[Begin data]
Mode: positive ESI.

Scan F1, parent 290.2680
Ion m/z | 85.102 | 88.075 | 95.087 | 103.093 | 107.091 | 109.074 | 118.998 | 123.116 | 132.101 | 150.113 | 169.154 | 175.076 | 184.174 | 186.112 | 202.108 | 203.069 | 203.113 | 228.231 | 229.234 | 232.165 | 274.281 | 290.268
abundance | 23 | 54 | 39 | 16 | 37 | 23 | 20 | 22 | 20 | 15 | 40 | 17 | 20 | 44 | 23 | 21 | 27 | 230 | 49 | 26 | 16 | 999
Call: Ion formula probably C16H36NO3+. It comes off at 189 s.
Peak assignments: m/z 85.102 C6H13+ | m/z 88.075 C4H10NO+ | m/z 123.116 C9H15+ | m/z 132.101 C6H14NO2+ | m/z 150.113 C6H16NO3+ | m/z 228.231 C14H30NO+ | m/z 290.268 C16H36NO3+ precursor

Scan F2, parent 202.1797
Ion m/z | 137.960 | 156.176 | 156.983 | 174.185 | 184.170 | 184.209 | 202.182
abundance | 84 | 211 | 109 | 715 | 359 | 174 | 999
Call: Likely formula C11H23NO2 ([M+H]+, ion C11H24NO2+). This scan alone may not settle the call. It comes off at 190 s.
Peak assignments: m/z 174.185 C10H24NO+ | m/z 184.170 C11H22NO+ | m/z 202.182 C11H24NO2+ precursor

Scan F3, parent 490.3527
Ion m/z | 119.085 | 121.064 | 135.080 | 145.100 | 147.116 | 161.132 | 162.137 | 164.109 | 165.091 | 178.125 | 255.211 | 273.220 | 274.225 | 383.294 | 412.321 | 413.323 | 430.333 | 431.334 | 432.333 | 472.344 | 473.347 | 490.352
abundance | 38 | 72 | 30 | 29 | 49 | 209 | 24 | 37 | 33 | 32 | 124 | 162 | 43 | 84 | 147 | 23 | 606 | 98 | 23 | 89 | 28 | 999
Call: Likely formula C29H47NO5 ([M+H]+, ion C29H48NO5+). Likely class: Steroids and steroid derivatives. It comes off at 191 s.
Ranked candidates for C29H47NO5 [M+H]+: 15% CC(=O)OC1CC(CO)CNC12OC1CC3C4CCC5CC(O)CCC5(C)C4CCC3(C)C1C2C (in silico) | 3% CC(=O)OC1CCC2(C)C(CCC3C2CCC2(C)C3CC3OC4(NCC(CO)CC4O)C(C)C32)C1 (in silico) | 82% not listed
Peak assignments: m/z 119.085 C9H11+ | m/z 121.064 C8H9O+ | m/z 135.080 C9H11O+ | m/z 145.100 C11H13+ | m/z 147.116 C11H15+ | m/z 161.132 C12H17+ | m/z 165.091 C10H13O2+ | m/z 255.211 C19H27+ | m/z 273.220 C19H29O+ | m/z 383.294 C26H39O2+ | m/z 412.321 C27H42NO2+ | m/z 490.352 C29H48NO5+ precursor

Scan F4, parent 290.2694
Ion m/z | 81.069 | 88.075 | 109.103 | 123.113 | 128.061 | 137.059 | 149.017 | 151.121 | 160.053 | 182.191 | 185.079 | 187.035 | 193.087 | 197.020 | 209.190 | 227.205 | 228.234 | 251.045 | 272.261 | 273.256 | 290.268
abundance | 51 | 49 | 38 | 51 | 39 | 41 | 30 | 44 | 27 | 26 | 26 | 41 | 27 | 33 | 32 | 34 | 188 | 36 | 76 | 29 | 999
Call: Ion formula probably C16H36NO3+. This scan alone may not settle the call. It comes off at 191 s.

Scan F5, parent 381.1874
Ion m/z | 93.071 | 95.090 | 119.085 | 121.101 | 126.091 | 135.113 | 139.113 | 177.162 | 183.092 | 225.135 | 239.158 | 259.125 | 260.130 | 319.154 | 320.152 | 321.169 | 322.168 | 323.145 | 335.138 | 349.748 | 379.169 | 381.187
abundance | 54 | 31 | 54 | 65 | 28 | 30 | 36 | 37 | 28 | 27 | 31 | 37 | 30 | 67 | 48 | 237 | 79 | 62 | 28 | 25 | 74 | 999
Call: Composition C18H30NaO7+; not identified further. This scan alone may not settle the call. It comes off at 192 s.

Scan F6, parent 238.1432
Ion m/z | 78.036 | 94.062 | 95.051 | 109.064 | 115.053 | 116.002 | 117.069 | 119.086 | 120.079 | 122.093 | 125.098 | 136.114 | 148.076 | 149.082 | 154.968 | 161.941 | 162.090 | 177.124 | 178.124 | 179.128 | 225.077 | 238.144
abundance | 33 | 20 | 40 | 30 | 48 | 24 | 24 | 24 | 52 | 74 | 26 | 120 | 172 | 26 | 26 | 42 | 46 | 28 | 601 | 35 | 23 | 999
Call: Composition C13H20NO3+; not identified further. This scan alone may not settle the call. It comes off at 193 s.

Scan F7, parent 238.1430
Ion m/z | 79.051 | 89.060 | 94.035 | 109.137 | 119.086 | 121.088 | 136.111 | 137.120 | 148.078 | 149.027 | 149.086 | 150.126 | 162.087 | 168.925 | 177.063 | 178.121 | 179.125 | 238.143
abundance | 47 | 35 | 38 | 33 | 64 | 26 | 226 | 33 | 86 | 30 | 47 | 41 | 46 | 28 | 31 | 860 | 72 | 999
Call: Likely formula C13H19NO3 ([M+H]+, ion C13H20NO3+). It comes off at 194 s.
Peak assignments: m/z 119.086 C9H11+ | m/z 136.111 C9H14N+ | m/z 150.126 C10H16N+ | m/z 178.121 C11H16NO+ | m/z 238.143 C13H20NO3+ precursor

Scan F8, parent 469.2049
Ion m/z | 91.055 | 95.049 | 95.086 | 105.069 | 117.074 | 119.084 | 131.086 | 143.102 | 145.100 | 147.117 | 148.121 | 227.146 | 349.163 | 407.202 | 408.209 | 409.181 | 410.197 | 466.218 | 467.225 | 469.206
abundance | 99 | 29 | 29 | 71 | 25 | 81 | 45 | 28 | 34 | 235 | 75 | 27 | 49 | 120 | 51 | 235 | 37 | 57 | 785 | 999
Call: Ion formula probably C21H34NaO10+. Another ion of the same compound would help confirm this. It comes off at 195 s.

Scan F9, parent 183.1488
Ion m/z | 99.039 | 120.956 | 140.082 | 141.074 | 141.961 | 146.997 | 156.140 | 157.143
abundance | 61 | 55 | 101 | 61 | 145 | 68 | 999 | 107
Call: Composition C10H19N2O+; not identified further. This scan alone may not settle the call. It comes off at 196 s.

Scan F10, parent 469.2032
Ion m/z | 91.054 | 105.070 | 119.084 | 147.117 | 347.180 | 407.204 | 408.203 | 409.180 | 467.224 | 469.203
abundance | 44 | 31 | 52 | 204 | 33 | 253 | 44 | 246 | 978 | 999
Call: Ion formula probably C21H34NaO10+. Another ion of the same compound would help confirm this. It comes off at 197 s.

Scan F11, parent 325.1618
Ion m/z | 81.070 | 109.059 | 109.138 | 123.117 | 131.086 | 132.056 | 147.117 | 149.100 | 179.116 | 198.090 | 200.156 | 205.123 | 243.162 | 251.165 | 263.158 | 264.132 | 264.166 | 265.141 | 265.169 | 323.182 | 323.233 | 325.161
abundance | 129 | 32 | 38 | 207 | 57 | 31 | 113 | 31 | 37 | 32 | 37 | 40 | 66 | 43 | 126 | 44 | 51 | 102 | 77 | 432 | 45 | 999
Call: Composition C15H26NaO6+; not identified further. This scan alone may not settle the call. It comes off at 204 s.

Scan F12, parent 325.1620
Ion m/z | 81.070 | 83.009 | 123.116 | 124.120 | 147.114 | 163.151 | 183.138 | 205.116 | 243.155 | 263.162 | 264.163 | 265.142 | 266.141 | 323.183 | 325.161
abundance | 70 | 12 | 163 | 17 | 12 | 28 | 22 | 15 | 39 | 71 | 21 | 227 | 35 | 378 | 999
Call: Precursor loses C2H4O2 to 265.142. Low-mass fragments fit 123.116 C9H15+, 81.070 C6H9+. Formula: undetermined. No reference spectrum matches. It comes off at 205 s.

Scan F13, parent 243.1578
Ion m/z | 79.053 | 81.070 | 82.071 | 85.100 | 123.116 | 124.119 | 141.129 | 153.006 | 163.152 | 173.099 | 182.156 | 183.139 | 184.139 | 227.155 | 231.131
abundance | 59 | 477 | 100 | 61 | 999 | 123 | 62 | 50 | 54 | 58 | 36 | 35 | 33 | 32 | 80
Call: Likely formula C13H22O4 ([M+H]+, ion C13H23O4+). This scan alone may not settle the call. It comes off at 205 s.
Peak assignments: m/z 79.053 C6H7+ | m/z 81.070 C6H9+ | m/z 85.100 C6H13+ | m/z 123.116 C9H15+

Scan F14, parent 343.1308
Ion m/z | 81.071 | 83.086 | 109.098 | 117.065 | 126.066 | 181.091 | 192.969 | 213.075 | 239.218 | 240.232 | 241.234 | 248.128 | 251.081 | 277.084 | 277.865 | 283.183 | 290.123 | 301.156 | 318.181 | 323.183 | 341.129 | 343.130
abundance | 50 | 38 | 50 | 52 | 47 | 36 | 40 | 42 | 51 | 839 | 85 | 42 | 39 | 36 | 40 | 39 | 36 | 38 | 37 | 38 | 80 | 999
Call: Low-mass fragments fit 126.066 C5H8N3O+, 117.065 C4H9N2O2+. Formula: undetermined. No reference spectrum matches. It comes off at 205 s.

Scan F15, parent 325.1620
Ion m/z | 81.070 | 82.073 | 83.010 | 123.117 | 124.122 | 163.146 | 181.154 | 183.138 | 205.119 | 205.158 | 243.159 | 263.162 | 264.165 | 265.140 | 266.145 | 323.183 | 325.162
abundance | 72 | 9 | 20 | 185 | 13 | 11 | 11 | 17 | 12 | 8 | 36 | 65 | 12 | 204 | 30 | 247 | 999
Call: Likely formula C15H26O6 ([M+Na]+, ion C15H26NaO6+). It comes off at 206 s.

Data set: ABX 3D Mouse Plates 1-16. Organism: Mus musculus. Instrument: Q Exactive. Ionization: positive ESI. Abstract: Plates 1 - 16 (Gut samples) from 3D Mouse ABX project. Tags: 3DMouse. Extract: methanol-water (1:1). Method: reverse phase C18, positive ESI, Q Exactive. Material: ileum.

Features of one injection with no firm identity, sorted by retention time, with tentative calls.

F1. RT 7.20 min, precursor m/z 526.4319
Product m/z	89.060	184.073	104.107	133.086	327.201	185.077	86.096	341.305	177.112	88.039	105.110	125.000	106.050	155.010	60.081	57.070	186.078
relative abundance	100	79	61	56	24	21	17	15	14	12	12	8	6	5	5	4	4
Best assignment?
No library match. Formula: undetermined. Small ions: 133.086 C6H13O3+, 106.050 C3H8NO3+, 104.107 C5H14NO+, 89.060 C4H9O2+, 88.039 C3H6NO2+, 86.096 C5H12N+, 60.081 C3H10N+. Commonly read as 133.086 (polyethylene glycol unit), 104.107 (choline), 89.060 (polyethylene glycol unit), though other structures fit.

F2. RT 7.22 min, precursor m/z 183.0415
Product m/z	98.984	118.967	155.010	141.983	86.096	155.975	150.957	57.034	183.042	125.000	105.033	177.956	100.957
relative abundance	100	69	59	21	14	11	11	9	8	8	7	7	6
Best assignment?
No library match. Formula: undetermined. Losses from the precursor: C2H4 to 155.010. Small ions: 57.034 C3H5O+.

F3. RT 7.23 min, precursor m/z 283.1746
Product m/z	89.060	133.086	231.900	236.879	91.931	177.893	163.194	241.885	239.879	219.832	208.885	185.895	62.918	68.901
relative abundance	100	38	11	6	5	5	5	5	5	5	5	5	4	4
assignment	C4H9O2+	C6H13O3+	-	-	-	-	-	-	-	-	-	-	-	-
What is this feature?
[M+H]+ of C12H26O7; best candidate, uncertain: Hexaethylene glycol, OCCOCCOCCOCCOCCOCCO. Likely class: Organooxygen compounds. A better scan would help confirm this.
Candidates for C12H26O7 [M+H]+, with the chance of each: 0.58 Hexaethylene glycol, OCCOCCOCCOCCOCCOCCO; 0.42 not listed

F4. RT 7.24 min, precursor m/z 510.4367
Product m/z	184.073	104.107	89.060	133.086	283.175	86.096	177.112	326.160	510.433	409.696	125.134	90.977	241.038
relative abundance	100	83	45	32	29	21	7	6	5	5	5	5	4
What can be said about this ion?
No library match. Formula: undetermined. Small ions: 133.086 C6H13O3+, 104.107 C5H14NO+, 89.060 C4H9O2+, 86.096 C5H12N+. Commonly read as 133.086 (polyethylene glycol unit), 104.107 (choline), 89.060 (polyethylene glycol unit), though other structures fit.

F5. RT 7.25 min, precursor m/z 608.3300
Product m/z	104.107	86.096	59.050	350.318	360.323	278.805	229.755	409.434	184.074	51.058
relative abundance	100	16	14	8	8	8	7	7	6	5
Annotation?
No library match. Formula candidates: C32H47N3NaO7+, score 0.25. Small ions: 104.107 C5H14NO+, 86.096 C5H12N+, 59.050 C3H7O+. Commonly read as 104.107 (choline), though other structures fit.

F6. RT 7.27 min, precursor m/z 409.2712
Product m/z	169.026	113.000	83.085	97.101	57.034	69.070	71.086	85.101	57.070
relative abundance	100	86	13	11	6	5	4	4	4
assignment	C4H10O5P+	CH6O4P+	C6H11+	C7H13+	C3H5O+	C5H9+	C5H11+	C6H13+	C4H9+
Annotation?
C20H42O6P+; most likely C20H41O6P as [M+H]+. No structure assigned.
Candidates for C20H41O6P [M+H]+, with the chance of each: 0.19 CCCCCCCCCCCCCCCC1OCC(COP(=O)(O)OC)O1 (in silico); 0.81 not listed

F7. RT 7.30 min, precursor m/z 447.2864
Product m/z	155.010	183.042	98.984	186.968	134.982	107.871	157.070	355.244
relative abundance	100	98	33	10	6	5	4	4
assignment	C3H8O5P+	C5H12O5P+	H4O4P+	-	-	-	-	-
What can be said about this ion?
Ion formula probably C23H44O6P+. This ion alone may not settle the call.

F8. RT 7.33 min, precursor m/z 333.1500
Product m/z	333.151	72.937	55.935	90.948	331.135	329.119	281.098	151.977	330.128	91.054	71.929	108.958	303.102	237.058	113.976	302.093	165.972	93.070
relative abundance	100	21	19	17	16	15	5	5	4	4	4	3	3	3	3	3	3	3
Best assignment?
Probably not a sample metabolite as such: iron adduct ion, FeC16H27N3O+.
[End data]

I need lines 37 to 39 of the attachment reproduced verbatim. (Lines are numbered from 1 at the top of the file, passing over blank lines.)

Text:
abundance | 99 | 29 | 29 | 71 | 25 | 81 | 45 | 28 | 34 | 235 | 75 | 27 | 49 | 120 | 51 | 235 | 37 | 57 | 785 | 999
Call: Ion formula probably C21H34NaO10+. Another ion of the same compound would help confirm this. It comes off at 195 s.

Scan F9, parent 183.1488